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01.12.2011 | Case report | Ausgabe 1/2011 Open Access

Journal of Medical Case Reports 1/2011

Paroxysmal nocturnal hemoglobinuria in systemic lupus erythematosus: a case report

Zeitschrift:
Journal of Medical Case Reports > Ausgabe 1/2011
Autoren:
Norio Nakamura, Toshiyuki Sugawara, Ken-ichi Shirato, Ryuichiro Kumasaka, Masayuki Nakamura, Michiko Shimada, Takeshi Fujita, Reiichi Murakami, Yuko Shimaya, Hiroshi Osawa, Hideaki Yamabe, Ken Okumura
Wichtige Hinweise

Electronic supplementary material

The online version of this article (doi:10.​1186/​1752-1947-5-550) contains supplementary material, which is available to authorized users.

Competing interests

The authors declare that they have no competing interests.

Authors' contributions

NN wrote the manuscript and was a treating physician for the patient. TS, KS, RK, MN, MS, TF, and RM were also treating physicians for the patient. YS and HO performed the literature search and helped to write the manuscript. HY and KO were the major contributors to the writing of the manuscript. All authors read and approved the final manuscript.
Abbreviations
dsDNA
double-stranded DNA
LDH
lactate dehydrogenase
PNH
paroxysmal nocturnal hemoglobinuria
SLE
systemic lupus erythematosus.

Introduction

Paroxysmal nocturnal hemoglobinuria (PNH) is an acquired disorder of hemopoiesis and is characterized by recurrent episodes of intravascular hemolysis due to an increased sensitivity to complement-mediated hemolysis [1]. Systemic lupus erythematosus (SLE) with PNH is very rare. We present a case of PNH that developed in a 29-year-old woman who had SLE.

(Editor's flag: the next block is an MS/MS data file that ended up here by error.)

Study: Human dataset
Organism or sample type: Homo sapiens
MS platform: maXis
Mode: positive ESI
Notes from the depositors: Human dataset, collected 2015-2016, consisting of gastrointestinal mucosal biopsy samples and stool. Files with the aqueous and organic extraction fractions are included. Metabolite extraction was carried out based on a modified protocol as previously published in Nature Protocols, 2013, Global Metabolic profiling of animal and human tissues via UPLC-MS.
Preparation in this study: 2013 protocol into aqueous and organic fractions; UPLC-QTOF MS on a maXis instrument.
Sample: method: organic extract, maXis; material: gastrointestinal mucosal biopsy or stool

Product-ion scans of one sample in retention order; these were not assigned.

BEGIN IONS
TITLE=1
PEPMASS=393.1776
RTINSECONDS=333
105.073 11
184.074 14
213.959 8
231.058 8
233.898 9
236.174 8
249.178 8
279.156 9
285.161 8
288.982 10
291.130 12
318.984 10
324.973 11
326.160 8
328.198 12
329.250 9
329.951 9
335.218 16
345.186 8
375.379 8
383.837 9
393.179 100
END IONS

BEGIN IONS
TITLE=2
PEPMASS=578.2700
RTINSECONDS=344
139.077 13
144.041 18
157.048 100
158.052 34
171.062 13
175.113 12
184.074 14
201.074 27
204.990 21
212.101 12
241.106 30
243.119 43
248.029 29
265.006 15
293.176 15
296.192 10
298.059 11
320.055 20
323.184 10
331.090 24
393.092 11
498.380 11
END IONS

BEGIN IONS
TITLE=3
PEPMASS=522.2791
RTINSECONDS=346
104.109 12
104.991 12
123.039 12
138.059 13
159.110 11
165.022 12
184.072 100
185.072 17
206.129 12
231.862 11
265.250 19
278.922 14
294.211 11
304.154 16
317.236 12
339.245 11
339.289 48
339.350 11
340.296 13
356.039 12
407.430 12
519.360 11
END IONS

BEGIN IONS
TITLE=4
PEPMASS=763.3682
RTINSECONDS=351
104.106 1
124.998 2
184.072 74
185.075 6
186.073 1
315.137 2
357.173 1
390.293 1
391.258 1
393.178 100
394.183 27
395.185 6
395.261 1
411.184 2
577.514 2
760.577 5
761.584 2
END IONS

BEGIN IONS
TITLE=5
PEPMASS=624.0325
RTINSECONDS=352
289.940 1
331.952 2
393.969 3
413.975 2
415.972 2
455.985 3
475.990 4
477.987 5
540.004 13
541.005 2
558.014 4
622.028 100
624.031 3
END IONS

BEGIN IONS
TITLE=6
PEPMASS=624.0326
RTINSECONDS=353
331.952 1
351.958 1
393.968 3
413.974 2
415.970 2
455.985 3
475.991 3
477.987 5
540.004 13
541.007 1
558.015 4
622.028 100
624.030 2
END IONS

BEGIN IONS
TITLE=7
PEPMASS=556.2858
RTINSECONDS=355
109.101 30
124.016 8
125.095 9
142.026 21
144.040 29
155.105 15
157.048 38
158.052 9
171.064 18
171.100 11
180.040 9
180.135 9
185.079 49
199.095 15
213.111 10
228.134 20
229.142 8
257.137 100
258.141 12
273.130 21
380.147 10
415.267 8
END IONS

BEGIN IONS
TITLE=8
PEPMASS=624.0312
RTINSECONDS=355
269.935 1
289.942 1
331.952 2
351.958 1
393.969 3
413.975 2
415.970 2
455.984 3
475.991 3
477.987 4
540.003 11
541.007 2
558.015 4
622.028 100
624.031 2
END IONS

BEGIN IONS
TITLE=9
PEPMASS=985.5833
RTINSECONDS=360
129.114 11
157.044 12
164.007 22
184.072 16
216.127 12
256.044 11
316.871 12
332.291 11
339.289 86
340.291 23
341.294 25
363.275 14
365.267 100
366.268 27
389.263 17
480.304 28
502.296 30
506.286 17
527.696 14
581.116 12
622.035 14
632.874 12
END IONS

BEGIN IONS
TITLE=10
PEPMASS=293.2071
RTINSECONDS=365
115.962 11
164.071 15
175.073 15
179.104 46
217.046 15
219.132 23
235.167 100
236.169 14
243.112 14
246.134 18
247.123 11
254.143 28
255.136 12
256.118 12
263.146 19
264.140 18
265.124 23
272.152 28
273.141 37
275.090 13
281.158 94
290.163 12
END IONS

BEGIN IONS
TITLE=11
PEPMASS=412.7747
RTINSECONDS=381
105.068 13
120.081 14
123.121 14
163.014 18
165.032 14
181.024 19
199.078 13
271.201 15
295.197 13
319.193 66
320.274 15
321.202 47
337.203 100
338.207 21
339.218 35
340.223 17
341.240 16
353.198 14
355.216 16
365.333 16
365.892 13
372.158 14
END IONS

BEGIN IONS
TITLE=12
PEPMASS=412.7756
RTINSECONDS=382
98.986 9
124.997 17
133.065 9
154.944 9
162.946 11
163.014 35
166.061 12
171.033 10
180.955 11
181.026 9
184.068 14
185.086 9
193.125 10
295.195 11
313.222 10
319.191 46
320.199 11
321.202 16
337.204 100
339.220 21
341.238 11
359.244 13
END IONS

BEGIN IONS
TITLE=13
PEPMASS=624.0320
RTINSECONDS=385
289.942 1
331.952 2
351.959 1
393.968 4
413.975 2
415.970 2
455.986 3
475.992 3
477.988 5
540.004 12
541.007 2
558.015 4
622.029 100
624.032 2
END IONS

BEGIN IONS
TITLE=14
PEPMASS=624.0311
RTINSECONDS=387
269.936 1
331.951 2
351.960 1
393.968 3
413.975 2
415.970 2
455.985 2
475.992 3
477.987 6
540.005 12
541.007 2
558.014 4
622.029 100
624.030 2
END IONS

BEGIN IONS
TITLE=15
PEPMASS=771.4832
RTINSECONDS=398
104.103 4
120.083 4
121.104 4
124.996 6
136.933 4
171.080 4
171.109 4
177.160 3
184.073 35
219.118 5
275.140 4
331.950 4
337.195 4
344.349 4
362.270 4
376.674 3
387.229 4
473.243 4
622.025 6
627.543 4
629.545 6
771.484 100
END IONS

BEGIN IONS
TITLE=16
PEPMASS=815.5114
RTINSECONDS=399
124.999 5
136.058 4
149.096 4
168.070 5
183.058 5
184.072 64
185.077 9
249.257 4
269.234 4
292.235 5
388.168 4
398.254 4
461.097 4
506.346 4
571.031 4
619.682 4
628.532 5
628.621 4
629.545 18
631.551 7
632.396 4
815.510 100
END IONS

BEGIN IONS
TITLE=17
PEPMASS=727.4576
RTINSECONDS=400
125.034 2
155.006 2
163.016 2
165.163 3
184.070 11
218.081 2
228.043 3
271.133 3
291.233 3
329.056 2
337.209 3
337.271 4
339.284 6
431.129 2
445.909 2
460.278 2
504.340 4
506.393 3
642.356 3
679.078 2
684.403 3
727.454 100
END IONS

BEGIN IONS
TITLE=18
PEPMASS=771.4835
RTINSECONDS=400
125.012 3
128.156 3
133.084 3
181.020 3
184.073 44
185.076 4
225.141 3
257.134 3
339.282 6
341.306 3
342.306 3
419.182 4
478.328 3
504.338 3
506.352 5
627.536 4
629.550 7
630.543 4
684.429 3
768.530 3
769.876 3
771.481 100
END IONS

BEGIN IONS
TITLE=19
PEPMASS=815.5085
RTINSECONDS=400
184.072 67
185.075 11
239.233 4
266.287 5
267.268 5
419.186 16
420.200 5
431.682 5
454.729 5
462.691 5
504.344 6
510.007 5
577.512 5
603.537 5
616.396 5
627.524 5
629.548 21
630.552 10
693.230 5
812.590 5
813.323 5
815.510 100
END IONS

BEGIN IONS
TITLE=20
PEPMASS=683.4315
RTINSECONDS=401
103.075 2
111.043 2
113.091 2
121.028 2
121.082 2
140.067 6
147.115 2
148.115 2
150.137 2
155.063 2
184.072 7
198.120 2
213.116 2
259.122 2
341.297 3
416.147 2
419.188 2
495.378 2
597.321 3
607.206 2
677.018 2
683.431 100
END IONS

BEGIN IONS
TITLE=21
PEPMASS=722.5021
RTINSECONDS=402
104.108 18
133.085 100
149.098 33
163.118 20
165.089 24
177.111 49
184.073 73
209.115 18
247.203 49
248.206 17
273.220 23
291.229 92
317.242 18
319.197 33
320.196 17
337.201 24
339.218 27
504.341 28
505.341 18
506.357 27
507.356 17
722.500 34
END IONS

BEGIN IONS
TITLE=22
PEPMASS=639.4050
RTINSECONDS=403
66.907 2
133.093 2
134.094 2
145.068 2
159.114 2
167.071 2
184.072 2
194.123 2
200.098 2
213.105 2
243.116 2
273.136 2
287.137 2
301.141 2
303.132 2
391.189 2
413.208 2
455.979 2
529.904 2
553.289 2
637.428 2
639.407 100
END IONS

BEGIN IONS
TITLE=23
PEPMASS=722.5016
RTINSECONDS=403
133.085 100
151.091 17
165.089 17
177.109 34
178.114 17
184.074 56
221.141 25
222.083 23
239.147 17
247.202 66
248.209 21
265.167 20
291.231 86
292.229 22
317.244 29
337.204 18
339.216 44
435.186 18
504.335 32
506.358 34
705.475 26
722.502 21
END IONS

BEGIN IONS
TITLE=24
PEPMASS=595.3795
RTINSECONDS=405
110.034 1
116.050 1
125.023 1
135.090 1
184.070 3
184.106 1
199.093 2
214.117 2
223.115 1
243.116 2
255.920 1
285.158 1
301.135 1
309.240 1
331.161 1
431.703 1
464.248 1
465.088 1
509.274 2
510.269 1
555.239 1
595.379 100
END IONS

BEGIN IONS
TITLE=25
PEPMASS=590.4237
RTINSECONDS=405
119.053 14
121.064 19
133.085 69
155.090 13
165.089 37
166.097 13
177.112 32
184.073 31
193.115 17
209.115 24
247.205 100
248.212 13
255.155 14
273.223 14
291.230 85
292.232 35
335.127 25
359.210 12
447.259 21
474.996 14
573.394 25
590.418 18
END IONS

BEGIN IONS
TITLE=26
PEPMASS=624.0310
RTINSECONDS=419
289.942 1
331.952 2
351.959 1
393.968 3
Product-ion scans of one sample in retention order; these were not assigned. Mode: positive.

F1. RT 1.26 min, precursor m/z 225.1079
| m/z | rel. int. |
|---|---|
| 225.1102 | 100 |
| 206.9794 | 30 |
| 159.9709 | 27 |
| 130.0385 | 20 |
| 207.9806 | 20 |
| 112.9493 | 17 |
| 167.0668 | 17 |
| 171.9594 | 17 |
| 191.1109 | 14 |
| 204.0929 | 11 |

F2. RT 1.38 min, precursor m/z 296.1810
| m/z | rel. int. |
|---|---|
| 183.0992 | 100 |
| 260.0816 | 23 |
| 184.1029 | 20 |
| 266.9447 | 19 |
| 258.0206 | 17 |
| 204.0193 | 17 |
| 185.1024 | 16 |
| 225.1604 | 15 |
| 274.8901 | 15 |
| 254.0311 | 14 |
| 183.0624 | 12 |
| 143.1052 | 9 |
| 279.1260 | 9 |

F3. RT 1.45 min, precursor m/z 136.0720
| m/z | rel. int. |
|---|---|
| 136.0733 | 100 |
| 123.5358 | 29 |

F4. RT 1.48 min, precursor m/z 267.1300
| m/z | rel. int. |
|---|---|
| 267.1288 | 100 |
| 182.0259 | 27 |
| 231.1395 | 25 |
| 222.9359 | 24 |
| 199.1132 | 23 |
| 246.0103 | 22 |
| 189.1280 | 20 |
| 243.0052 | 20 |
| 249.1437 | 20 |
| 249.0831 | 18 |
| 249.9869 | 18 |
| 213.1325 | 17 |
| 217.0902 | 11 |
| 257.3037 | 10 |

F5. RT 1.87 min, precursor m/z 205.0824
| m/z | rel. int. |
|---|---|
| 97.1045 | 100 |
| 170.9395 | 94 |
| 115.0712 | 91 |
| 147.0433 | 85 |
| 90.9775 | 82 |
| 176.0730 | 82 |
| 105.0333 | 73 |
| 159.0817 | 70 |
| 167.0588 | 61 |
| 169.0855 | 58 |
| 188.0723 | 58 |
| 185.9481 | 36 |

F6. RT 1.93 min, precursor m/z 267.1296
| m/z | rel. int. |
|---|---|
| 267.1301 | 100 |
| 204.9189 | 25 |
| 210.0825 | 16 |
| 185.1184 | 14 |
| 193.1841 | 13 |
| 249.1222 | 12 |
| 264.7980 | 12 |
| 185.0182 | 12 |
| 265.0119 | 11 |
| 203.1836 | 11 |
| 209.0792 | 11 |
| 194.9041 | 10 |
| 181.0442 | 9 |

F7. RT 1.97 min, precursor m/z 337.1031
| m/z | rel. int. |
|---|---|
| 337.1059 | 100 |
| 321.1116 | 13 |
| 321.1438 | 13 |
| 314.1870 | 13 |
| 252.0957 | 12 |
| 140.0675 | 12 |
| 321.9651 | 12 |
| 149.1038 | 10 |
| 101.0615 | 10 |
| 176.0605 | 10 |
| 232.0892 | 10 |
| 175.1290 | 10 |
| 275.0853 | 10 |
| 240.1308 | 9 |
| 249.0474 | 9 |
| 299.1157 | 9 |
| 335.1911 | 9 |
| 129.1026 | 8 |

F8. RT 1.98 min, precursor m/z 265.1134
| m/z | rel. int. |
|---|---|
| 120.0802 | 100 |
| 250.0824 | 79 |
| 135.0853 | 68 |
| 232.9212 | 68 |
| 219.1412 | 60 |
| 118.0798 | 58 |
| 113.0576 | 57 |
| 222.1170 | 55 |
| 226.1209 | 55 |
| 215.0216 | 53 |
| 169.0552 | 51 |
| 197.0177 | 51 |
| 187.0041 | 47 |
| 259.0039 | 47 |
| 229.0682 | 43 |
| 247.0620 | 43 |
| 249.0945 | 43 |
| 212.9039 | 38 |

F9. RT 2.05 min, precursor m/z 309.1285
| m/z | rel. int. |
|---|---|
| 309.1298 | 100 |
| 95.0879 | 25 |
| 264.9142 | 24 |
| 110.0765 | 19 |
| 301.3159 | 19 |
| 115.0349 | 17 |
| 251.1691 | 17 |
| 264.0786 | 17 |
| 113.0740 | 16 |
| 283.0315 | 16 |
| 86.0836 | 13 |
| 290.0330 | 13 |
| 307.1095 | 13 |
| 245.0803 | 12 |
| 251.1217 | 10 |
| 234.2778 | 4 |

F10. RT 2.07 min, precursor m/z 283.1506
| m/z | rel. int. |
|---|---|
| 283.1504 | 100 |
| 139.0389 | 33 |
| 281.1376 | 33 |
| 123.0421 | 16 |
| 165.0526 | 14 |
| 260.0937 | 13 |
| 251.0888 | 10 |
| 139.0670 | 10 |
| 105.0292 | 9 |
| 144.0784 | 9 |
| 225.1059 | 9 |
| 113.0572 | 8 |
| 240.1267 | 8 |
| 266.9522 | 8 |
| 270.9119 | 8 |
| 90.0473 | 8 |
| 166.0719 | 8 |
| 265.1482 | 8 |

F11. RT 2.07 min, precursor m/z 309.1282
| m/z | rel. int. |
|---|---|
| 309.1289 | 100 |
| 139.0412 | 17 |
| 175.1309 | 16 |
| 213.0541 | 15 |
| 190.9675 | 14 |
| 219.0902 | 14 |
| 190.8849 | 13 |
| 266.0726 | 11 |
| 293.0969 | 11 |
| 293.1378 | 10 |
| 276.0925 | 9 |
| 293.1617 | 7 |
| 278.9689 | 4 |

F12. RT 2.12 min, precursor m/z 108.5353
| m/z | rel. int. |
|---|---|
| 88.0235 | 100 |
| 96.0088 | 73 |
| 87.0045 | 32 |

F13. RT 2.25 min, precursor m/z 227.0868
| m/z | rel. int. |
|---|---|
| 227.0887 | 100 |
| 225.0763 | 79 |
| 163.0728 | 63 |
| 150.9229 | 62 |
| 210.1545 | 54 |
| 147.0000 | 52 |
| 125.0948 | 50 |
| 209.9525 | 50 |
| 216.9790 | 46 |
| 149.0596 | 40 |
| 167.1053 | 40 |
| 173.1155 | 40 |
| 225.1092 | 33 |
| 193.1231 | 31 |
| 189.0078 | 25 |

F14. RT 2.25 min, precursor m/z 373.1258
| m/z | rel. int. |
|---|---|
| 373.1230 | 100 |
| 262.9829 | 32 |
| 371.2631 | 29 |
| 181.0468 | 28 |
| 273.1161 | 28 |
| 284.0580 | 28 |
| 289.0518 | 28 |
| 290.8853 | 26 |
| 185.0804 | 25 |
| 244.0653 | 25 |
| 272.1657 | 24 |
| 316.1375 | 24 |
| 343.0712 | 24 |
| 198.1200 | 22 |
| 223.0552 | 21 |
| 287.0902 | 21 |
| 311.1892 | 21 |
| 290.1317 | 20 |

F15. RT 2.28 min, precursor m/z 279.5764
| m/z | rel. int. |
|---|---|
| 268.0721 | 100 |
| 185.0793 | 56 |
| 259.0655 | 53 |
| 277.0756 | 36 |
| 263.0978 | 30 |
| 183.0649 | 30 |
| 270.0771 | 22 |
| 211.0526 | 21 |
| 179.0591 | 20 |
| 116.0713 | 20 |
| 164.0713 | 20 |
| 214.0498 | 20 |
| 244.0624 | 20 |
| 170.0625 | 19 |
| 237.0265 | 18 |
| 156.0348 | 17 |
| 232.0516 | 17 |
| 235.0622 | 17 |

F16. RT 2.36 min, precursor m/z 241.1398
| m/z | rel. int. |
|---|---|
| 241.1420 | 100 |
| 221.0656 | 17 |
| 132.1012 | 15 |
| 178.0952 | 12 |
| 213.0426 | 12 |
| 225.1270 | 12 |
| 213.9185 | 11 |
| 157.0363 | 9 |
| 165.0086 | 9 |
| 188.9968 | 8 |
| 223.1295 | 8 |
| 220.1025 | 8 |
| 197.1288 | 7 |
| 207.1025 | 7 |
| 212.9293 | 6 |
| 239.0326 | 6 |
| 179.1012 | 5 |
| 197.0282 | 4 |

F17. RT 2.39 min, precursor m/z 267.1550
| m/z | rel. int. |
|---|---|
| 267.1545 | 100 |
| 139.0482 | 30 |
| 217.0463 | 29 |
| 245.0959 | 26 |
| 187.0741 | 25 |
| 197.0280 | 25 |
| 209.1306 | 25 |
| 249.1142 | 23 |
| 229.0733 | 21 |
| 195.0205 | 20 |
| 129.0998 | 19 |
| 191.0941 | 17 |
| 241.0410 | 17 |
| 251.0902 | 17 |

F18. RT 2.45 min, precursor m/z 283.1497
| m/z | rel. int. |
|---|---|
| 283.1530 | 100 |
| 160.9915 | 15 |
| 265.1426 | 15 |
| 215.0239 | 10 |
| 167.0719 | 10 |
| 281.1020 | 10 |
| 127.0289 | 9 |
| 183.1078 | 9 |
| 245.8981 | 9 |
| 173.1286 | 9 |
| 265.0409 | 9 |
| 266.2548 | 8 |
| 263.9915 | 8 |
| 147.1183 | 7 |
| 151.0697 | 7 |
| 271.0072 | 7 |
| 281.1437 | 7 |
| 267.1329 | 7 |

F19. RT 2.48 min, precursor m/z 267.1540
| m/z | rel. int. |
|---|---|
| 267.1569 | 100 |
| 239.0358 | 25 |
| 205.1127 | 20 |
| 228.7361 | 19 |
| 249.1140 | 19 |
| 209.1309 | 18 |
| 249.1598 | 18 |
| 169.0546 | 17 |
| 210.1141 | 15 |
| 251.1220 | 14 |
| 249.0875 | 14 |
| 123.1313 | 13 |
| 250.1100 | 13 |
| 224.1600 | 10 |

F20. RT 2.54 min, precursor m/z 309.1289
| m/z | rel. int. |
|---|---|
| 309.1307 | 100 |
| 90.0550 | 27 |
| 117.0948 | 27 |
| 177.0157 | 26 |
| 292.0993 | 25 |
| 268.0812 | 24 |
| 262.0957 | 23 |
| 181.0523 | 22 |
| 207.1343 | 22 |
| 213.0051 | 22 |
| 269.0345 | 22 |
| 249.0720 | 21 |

Case presentation

A 29-year-old Mongolian woman had SLE, which manifested only as skin lesions when she was 12 years old. Because she had leg edema and proteinuria with serological and hematological abnormalities - the titers of anti-nuclear antibody and double-stranded DNA (dsDNA) antibody were increased and the lymphocyte count was decreased - at 23 years old, a renal biopsy was performed. The results revealed lupus nephritis (World Health Organization type IV). Her condition was diagnosed as SLE according to the criteria of the American College of Rheumatology [2]. She had been treated with steroids and immunosuppressants, including cyclophosphamide. She had pancytopenia at 25 years old, and secondary aplastic anemia, probably due to cyclophosphamide, was diagnosed. Pancytopenia was worsening six months after the onset of pancytopenia and therefore cyclosporine A was administered. When she was 28 years old, rheumatoid arthritis was diagnosed because of polyarthralgia and morning stiffness. After 2 months, she had severe headaches, and cerebral venous thrombosis was diagnosed by computed tomography. Laboratory data showed a high level of lactate dehydrogenase (LDH), a low level of haptoglobin, and a negative Coombs test result. These results suggested that she had hemolytic anemia, and the dose of steroid was increased. Her condition improved gradually.